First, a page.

Storytelling: A Valuable Tool for Families
In our plugged-in world, we all can forget to take time for face to face conversation. But as our family members age, those conversations about family memories and our shared history become ever more important. Hearing the stories can help us connect with our relatives in a more profound way, and asking the questions can help us understand ourselves better too.
And when it comes time to commemorate the lives of those we’ve lost, those stories become a bridge between the living and the dead.
National Family History Month was established by Congress in 2001, and in celebration, the Funeral Service Foundation hosted several events around the country to encourage sharing stories – both past and present – with loved ones.
"Let's just face it, as technology has grown our families don't really sit down and chat with one another the way they used to. So I think (Family History Month) was a way to recognize that the act of storytelling within families is extremely important to the continuity of keeping families together," says Funeral Service Foundation Executive Director Danelle O'Neill.
Personal historian and founder and owner of Legacies, LLC, Mary Voell, led an interactive "No Day Like Today" event in Brookfield at the Krause Funeral Homes & Cremation Services. Voell stresses that learning about your family history should be an everyday occurrence - not just one reserved in times of grief and memorialization.
One tool to facilitate conversations between family members is to keep your questions focused, according to Voell. "As people get older, they respond more to the communication, the more one-on-one, the sitting down and talking to someone, number one. But number two, more specific questions are very valuable. It’s too big of an ocean to say, 'Tell me about your childhood,'" she explains.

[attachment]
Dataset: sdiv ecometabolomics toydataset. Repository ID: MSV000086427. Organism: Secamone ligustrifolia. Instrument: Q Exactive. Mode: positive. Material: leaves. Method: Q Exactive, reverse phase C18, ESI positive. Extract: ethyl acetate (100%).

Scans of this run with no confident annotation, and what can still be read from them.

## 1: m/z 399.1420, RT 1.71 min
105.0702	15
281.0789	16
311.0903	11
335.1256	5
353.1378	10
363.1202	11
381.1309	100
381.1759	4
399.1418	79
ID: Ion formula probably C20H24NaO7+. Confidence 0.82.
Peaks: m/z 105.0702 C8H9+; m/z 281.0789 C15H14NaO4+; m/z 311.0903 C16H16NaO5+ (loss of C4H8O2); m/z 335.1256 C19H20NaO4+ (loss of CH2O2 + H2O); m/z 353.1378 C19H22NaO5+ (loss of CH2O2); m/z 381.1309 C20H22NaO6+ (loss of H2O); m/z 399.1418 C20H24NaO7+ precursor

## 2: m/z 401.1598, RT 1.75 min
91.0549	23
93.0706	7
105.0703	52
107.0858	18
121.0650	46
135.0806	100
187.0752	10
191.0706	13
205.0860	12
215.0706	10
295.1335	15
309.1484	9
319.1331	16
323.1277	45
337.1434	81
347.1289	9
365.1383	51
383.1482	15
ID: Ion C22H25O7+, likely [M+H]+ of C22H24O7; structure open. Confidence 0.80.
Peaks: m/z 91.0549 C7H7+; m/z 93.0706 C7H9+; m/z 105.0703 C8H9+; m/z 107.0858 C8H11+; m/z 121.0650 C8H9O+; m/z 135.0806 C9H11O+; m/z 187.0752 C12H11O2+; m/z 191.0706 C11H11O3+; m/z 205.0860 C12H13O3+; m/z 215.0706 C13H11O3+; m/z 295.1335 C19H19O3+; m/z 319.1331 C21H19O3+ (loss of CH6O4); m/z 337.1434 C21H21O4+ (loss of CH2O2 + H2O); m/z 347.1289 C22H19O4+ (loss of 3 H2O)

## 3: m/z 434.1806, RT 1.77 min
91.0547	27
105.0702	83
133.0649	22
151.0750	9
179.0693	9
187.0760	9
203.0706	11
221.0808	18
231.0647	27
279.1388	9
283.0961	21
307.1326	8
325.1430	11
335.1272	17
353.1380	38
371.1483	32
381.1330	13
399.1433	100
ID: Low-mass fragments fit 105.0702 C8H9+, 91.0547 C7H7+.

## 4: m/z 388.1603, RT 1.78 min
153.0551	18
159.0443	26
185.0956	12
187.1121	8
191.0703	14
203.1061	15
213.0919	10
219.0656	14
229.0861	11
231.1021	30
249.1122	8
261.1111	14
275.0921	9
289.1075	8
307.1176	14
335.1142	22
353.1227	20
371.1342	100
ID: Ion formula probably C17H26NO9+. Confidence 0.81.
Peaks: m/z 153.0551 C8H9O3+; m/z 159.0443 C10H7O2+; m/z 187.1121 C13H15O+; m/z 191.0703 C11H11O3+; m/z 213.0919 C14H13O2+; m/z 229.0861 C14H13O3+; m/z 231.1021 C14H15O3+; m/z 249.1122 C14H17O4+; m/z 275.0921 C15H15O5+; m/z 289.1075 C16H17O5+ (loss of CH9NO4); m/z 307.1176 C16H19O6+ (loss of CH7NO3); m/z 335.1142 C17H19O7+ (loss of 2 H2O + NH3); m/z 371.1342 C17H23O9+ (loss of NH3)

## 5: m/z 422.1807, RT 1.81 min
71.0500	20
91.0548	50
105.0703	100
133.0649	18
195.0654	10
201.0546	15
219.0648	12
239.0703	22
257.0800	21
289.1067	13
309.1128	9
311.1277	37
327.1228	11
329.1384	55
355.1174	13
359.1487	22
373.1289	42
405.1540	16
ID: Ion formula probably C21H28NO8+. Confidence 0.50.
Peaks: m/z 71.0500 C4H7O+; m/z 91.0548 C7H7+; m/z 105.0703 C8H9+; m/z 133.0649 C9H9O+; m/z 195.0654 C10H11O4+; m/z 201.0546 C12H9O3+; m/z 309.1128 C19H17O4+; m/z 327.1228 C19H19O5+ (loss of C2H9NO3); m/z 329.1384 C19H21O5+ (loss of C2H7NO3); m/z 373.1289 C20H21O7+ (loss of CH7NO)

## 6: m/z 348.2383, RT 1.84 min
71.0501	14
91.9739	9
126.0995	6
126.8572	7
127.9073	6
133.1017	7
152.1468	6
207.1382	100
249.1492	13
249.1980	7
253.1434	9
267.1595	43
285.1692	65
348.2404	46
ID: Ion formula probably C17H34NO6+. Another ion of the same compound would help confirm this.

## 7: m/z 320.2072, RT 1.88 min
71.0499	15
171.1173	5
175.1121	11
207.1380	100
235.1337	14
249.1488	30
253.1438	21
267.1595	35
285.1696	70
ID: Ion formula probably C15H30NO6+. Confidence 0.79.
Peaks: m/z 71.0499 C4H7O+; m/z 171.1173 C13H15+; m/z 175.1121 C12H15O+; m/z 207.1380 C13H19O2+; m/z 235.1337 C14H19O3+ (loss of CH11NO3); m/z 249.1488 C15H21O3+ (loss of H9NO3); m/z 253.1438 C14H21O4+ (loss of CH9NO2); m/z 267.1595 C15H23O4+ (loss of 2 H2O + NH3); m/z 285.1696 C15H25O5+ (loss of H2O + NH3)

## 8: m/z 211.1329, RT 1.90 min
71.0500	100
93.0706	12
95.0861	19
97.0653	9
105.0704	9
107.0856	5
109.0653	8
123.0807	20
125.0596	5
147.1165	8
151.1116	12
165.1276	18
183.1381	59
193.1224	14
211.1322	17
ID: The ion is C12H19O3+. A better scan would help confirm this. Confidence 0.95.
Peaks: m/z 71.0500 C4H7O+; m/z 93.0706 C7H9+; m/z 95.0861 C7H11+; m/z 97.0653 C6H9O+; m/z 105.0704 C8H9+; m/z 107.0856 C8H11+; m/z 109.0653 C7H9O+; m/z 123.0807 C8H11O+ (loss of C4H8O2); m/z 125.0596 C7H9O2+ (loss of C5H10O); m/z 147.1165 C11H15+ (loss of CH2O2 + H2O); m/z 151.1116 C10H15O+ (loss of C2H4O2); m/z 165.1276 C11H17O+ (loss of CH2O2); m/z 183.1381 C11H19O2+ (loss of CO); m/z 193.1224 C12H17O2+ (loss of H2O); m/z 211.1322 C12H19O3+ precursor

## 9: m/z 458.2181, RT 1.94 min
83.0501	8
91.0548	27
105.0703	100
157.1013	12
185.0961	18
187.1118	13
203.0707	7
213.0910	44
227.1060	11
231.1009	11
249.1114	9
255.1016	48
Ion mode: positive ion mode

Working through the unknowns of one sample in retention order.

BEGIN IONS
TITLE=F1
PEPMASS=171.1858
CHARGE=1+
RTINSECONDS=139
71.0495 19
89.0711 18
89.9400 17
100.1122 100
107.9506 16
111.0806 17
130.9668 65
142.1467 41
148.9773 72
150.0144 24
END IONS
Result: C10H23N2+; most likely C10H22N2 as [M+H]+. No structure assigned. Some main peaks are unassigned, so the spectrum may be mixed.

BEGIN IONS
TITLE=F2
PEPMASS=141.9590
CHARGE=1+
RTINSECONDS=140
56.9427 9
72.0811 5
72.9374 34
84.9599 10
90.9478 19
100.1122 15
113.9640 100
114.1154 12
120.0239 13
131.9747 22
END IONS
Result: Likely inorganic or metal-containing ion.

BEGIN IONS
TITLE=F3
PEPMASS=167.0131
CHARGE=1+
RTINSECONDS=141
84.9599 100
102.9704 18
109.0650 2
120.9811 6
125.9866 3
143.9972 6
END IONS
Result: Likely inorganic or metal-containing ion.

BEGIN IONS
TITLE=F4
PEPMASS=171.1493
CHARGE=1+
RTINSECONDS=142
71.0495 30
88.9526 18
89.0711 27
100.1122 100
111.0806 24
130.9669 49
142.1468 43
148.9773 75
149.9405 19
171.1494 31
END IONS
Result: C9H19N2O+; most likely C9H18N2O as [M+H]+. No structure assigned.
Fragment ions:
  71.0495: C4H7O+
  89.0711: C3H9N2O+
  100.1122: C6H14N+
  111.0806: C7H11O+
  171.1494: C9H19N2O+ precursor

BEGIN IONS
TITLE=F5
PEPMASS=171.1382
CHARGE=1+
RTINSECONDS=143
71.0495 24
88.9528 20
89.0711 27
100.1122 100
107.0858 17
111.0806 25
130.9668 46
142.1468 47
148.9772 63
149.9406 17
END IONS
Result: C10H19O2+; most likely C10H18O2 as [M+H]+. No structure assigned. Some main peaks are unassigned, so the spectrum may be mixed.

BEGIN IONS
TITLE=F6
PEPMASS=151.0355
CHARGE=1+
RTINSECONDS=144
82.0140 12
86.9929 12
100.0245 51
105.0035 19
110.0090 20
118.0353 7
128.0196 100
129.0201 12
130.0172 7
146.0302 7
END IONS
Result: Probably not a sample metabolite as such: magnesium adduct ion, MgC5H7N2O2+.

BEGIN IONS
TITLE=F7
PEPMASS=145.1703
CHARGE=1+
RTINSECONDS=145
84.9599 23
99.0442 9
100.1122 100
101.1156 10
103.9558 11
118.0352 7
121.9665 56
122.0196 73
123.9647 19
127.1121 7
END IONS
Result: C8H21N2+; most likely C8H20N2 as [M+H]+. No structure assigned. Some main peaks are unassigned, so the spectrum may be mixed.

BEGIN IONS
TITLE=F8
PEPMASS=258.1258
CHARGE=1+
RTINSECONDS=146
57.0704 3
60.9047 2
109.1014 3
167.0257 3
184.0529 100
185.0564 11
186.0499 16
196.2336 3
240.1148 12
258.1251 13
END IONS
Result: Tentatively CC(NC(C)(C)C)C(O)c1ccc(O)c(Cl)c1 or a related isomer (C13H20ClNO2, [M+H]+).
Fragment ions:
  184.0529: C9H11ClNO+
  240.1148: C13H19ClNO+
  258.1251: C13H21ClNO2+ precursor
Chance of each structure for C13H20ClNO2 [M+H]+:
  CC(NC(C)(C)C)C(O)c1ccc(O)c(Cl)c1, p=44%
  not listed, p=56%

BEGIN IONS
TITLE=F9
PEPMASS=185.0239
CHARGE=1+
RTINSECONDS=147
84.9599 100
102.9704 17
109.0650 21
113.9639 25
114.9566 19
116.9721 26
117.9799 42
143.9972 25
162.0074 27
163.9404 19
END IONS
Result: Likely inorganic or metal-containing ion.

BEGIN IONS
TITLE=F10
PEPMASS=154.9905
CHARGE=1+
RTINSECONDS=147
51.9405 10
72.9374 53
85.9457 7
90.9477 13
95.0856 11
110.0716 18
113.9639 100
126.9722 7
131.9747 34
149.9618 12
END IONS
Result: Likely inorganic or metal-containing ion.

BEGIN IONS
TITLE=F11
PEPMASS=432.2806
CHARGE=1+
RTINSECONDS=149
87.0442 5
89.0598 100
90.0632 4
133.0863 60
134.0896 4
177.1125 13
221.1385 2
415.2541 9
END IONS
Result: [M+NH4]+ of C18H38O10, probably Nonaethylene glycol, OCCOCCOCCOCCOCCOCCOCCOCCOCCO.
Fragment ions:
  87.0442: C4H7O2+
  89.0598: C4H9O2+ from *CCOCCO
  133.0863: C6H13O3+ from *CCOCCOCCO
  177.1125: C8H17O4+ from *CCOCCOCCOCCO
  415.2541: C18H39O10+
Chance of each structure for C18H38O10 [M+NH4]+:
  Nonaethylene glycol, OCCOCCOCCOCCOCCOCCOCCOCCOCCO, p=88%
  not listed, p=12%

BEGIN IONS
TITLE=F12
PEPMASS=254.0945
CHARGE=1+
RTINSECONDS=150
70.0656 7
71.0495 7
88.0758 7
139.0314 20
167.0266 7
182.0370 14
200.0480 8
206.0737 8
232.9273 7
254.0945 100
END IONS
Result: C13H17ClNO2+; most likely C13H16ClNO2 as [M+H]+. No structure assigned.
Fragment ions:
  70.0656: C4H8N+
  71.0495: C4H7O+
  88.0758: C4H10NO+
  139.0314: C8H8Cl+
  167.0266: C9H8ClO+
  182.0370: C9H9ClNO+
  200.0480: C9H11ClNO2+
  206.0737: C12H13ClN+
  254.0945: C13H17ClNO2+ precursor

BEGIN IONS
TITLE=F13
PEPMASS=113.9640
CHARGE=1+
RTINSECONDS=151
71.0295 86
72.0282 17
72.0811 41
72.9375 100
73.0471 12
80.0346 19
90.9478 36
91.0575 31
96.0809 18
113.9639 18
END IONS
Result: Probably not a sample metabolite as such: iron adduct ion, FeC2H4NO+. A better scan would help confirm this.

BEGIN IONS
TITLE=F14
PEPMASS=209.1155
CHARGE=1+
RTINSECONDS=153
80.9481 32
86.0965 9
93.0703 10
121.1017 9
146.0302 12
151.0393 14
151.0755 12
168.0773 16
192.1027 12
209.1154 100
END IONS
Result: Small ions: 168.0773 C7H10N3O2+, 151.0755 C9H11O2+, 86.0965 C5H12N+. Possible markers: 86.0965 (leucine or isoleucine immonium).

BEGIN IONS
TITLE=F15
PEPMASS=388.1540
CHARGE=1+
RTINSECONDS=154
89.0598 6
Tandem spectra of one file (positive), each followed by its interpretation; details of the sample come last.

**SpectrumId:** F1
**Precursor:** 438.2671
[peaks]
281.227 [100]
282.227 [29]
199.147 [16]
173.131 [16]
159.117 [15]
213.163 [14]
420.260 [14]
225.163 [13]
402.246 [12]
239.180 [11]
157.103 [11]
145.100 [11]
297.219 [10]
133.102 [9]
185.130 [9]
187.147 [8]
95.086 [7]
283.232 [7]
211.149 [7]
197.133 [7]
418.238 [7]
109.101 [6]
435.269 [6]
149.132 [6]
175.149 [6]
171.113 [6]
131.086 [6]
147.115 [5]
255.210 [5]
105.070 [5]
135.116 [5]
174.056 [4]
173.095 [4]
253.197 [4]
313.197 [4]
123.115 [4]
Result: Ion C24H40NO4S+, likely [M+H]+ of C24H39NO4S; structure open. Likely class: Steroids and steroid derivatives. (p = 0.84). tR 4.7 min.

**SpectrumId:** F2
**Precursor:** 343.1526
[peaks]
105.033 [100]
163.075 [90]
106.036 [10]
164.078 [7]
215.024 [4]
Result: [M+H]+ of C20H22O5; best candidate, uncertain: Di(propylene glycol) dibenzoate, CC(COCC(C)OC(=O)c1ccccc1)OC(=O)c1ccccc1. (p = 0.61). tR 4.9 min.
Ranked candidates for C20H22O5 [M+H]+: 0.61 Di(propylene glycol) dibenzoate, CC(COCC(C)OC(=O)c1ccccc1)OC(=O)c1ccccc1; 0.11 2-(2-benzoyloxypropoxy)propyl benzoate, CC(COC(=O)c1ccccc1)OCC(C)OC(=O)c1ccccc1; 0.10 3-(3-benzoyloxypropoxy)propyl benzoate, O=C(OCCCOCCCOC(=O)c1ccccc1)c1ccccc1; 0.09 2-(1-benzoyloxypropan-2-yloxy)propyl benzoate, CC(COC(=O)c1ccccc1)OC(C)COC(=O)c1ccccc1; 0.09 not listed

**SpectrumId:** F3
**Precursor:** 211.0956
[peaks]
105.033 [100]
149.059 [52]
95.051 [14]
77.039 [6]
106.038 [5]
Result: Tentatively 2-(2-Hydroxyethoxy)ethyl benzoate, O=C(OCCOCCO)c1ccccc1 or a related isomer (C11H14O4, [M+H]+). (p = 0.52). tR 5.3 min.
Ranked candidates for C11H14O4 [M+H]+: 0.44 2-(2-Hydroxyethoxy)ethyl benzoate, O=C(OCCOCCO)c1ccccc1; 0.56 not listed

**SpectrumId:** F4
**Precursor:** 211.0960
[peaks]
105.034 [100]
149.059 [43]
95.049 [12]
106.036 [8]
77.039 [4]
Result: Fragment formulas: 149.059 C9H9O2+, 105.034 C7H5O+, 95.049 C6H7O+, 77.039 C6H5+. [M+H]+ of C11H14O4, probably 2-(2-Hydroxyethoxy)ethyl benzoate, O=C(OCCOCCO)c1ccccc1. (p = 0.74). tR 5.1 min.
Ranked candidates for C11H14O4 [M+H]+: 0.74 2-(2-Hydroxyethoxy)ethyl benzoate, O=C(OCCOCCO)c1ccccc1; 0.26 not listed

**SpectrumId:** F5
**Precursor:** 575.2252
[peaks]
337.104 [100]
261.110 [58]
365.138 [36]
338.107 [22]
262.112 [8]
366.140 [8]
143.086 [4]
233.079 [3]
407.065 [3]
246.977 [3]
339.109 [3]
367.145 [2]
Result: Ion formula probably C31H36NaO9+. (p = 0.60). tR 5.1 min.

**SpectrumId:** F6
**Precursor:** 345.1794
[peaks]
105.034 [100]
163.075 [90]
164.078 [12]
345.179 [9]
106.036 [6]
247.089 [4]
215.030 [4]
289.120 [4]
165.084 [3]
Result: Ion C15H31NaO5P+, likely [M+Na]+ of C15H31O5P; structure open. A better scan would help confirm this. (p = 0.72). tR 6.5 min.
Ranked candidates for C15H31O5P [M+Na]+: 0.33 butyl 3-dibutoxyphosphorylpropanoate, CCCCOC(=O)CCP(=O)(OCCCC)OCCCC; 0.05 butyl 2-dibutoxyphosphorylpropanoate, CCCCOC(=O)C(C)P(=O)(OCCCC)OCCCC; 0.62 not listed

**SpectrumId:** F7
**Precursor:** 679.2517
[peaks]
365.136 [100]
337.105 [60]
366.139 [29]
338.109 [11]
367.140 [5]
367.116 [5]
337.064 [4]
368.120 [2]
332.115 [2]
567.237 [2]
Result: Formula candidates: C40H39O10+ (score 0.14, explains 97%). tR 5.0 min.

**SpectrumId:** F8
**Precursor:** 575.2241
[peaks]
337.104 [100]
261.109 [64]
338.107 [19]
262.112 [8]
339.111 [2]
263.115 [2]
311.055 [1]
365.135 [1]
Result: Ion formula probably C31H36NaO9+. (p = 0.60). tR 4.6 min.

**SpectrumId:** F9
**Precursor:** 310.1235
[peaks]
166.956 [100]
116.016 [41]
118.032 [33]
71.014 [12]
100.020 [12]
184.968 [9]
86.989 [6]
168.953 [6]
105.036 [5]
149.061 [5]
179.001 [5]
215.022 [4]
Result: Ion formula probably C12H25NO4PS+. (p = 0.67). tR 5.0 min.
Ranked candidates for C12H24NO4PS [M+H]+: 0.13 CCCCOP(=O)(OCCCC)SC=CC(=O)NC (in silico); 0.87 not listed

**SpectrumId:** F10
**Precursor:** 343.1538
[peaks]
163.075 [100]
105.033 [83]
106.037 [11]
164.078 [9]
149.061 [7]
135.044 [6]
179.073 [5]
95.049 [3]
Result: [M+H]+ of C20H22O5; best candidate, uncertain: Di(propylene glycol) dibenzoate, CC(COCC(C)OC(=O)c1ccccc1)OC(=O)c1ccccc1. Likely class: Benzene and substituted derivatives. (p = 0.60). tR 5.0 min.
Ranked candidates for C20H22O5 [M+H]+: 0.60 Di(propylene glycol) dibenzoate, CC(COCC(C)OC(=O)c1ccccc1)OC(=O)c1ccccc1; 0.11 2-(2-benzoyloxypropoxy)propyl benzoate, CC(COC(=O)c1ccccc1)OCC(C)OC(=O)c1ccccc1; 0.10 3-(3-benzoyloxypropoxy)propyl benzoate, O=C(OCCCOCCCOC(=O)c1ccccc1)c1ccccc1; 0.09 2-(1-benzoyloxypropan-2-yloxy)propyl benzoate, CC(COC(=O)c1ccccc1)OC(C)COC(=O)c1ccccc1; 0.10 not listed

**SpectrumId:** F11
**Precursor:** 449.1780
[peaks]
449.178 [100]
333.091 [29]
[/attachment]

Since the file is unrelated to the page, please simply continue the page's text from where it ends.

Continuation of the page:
O'Neill notes that tools such as the Talk of a Lifetime conversation cards created by the Funeral Foundation are a "fun, interactive, gentle way to get a conversation going." The cards prompt specific conversations such as describing a favorite holiday memory or a valuable lesson learned from a role model. Not only can these conversations make the subject feel important, but they also attribute to the healing value of self and family importance to future generations.
Having daily conversations goes beyond genealogy, according to O'Neill. They can reaffirm relationships, infuse the past with vitality and even impact younger generations in a positive way.
"Children who have that understanding, they know their family stories - there's research now that proves they have higher levels of self-esteem, they're more resilient, they bounce back quicker from big events," she explains. "And that makes total sense because you know that you're part of something much bigger when you know your family story...it gives you that sense of being that is extremely strong and grounds you."
Voell encourages not only having more conversations with family members, but to be consistent, record them in some way and involve children in the process. "Any day is family history day. Take advantage of that," she says.
This piece was originally published October 13, 2016.